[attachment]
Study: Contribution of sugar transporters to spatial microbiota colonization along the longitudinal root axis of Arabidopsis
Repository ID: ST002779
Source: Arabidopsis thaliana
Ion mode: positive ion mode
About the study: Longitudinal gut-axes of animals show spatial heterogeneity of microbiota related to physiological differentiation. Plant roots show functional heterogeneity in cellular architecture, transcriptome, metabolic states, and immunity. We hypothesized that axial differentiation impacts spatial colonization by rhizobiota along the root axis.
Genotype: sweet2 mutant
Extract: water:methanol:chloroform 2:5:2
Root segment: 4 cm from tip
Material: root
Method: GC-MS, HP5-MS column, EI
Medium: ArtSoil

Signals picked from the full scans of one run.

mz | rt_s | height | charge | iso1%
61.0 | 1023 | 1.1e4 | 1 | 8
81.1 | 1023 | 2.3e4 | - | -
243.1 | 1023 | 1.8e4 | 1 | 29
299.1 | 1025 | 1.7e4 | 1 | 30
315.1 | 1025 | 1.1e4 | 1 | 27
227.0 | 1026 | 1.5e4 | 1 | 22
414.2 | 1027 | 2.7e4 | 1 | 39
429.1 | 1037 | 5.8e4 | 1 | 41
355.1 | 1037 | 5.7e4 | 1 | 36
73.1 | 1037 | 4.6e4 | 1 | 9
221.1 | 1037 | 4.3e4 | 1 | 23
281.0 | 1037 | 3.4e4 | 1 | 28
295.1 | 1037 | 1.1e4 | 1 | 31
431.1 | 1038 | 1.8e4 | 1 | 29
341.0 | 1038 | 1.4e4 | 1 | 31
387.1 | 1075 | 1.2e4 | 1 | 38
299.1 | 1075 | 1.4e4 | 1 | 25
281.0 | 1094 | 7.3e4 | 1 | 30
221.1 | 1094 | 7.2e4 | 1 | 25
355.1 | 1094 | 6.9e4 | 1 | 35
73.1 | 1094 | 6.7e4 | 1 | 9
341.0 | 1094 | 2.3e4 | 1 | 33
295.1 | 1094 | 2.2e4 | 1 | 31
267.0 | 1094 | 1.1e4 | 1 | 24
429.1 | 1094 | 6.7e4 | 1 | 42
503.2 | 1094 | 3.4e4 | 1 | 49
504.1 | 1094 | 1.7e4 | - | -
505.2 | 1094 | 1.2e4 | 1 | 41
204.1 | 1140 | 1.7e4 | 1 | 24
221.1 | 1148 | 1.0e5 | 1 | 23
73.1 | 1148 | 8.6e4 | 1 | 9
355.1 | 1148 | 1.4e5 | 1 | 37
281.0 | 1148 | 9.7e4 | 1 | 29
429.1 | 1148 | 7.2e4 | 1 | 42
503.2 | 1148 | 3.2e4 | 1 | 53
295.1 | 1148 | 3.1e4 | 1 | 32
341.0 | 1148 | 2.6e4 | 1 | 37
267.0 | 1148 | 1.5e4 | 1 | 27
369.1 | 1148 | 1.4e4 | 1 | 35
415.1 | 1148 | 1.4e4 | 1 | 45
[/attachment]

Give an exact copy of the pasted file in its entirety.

Study: Contribution of sugar transporters to spatial microbiota colonization along the longitudinal root axis of Arabidopsis
Repository ID: ST002779
Source: Arabidopsis thaliana
Ion mode: positive ion mode
About the study: Longitudinal gut-axes of animals show spatial heterogeneity of microbiota related to physiological differentiation. Plant roots show functional heterogeneity in cellular architecture, transcriptome, metabolic states, and immunity. We hypothesized that axial differentiation impacts spatial colonization by rhizobiota along the root axis.
Genotype: sweet2 mutant
Extract: water:methanol:chloroform 2:5:2
Root segment: 4 cm from tip
Material: root
Method: GC-MS, HP5-MS column, EI
Medium: ArtSoil

Signals picked from the full scans of one run.

mz | rt_s | height | charge | iso1%
61.0 | 1023 | 1.1e4 | 1 | 8
81.1 | 1023 | 2.3e4 | - | -
243.1 | 1023 | 1.8e4 | 1 | 29
299.1 | 1025 | 1.7e4 | 1 | 30
315.1 | 1025 | 1.1e4 | 1 | 27
227.0 | 1026 | 1.5e4 | 1 | 22
414.2 | 1027 | 2.7e4 | 1 | 39
429.1 | 1037 | 5.8e4 | 1 | 41
355.1 | 1037 | 5.7e4 | 1 | 36
73.1 | 1037 | 4.6e4 | 1 | 9
221.1 | 1037 | 4.3e4 | 1 | 23
281.0 | 1037 | 3.4e4 | 1 | 28
295.1 | 1037 | 1.1e4 | 1 | 31
431.1 | 1038 | 1.8e4 | 1 | 29
341.0 | 1038 | 1.4e4 | 1 | 31
387.1 | 1075 | 1.2e4 | 1 | 38
299.1 | 1075 | 1.4e4 | 1 | 25
281.0 | 1094 | 7.3e4 | 1 | 30
221.1 | 1094 | 7.2e4 | 1 | 25
355.1 | 1094 | 6.9e4 | 1 | 35
73.1 | 1094 | 6.7e4 | 1 | 9
341.0 | 1094 | 2.3e4 | 1 | 33
295.1 | 1094 | 2.2e4 | 1 | 31
267.0 | 1094 | 1.1e4 | 1 | 24
429.1 | 1094 | 6.7e4 | 1 | 42
503.2 | 1094 | 3.4e4 | 1 | 49
504.1 | 1094 | 1.7e4 | - | -
505.2 | 1094 | 1.2e4 | 1 | 41
204.1 | 1140 | 1.7e4 | 1 | 24
221.1 | 1148 | 1.0e5 | 1 | 23
73.1 | 1148 | 8.6e4 | 1 | 9
355.1 | 1148 | 1.4e5 | 1 | 37
281.0 | 1148 | 9.7e4 | 1 | 29
429.1 | 1148 | 7.2e4 | 1 | 42
503.2 | 1148 | 3.2e4 | 1 | 53
295.1 | 1148 | 3.1e4 | 1 | 32
341.0 | 1148 | 2.6e4 | 1 | 37
267.0 | 1148 | 1.5e4 | 1 | 27
369.1 | 1148 | 1.4e4 | 1 | 35
415.1 | 1148 | 1.4e4 | 1 | 45